A Kansas City Council committee has added some funding for indigent health care services in a revised 2016-17 budget to be considered Thursday by the full council – much to the relief of Samuel U. Rodgers Health Center.
The Finance and Governance Committee on Wednesday recommended approval of the revised budget, which allocates about $300,000 in reserves from the health levy fund to Samuel Rodgers and Children’s Mercy Hospital. Two thirds of the bump would go to Samuel Rodgers.
The additional funding for Samuel Rodgers brings its proposed allocation during the city’s upcoming fiscal year, which begins in May, to about $1.6 million. That is $100,000 below its allocation for this year, but considerably more than a proposed cut of three times that amount before Wednesday’s action.
“One hundred is a lot better than being in the hole 300,” said Samuel Rodgers CEO Hilda Fuentes. “We will find a way.”
Some changes in the Missouri Medicaid program, Fuentes said, should generate additional reimbursements for the safety net clinic.
The additional money for Children’s Mercy would also help remove the sting from an even steeper reduction it was facing in the unrevised budget. Even so, the proposed allocation of approximately $650,000 is nearly 20 percent below its allocation this fiscal year.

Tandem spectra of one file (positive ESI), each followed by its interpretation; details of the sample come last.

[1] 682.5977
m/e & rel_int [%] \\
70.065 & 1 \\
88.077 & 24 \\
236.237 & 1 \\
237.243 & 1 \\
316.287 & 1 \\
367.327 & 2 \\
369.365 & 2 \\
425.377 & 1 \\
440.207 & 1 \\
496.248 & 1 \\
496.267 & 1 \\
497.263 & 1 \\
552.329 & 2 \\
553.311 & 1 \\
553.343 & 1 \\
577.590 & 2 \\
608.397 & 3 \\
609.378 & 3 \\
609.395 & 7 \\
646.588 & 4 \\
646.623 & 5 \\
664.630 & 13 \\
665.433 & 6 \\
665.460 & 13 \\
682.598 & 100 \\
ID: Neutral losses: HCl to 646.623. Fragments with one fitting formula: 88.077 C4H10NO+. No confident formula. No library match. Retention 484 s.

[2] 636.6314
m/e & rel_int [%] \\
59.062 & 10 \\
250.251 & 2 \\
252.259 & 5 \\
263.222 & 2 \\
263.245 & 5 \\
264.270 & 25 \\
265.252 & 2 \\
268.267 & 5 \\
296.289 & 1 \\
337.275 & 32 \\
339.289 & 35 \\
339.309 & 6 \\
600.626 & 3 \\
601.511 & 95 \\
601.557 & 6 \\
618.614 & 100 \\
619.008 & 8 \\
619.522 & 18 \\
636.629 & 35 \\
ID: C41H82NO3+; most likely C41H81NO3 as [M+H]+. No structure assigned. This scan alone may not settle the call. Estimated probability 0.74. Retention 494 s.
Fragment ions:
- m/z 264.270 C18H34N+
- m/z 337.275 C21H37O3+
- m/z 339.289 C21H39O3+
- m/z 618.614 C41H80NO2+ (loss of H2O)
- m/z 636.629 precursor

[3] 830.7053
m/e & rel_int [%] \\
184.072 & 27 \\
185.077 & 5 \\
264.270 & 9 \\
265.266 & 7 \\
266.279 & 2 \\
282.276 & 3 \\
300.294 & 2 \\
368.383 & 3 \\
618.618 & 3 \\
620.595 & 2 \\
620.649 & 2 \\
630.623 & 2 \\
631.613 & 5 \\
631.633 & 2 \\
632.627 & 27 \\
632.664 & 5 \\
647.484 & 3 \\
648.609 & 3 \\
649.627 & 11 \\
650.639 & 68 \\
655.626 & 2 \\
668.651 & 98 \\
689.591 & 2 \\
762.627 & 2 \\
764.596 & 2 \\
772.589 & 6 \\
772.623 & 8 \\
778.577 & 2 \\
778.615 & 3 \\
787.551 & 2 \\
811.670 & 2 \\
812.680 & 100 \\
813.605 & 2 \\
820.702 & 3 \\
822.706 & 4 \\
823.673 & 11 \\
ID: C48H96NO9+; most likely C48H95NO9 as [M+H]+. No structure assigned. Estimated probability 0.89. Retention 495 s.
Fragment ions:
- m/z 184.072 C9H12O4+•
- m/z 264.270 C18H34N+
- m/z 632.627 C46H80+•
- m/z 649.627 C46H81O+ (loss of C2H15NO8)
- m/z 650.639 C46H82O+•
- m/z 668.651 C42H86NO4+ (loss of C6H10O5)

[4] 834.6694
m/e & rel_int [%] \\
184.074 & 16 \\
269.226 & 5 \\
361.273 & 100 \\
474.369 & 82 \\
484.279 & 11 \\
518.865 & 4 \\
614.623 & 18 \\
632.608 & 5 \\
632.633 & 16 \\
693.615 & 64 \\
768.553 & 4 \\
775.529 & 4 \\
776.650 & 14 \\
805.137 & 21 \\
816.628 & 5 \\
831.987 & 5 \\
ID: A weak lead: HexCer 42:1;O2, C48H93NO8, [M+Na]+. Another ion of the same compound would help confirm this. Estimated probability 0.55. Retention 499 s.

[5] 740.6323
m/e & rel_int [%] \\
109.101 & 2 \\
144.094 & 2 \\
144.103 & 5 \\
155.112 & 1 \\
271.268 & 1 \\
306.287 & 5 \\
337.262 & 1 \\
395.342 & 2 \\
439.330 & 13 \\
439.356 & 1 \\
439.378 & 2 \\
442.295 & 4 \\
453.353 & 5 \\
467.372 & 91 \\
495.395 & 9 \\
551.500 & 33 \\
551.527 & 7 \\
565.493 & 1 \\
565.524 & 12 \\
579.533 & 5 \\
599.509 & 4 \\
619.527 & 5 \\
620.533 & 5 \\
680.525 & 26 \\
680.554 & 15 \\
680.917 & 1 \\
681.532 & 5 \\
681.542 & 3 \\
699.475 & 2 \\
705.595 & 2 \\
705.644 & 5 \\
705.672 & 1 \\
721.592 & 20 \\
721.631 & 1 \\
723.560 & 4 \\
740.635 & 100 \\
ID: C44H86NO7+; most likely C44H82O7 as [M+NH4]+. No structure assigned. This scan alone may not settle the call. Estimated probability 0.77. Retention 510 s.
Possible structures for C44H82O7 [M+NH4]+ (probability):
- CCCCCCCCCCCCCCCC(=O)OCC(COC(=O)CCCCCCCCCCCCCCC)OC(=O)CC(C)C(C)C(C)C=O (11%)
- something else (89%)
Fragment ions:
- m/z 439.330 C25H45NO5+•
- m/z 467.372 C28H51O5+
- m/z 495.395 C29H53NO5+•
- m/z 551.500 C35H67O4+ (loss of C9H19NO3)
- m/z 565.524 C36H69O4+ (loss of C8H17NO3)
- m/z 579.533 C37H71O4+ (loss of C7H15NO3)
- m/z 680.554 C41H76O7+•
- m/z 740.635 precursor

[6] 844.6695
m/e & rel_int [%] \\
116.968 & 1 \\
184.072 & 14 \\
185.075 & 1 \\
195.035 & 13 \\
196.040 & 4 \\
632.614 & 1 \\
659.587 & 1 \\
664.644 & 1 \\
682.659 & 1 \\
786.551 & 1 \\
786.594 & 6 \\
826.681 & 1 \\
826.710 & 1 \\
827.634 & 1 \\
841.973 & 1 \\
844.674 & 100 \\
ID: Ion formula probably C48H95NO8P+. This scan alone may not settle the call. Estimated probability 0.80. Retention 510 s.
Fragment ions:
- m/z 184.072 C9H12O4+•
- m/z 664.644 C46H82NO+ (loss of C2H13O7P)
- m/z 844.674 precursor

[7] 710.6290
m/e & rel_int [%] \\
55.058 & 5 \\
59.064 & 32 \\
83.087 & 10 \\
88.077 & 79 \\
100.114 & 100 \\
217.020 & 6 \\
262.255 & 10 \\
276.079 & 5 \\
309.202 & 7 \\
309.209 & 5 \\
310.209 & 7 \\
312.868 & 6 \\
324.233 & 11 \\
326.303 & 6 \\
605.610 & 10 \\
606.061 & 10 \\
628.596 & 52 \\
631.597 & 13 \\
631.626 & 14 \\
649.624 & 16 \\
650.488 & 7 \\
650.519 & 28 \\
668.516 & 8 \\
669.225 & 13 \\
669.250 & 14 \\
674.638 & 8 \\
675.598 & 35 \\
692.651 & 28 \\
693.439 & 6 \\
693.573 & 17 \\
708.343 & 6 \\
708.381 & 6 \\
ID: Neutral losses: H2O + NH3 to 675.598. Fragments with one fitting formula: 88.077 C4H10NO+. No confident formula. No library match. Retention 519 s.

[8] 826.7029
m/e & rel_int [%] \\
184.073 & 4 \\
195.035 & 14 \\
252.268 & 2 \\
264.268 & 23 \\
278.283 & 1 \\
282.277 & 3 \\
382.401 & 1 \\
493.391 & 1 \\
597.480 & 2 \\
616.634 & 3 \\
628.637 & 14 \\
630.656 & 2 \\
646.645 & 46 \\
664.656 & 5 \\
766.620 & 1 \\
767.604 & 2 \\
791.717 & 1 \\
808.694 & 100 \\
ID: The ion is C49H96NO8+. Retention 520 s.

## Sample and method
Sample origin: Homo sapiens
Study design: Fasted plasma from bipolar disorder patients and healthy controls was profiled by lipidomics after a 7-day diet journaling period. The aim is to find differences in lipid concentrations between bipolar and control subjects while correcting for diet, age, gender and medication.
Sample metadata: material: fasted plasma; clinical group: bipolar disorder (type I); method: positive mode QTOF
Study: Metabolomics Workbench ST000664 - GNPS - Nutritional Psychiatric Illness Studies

A spokesman for Children’s Mercy did not immediately respond to a request for comment.
The city’s health levy is a property tax that is projected to bring in about $55.7 million this coming fiscal year to fund a variety of services. A little bit more than half goes to providers of indigent care.
Wednesday’s committee action is the latest step in a months-long process undertaken by the city’s health commission, an advisory board, and the Kansas City Health Department to establish a better way to distribute health levy dollars to hospitals and clinics.
The idea is to weight the distributions based on the number of patients served at each location.
Fuentes favors the change, but she lobbied the mayor and other officials for a temporary reprieve so the center could prepare for potentially smaller health levy allocations in the future.
Health Commission Co-Chair Lora Lacey-Haun said she understood council members’ desire to help safety net providers. But at the same time, she said, the commission is composed largely of volunteers who spent a lot of time devising the new funding formula that included the lesser amounts proposed for Samuel Rodgers and Children’s Mercy.
The restoration of some funds, Lacey-Haun said, “does make you really question if the work you put into something is going to be used.”
Mike Sherry is a reporter for KCPT television in Kansas City, Mo., a partner in the Heartland Health Monitor team.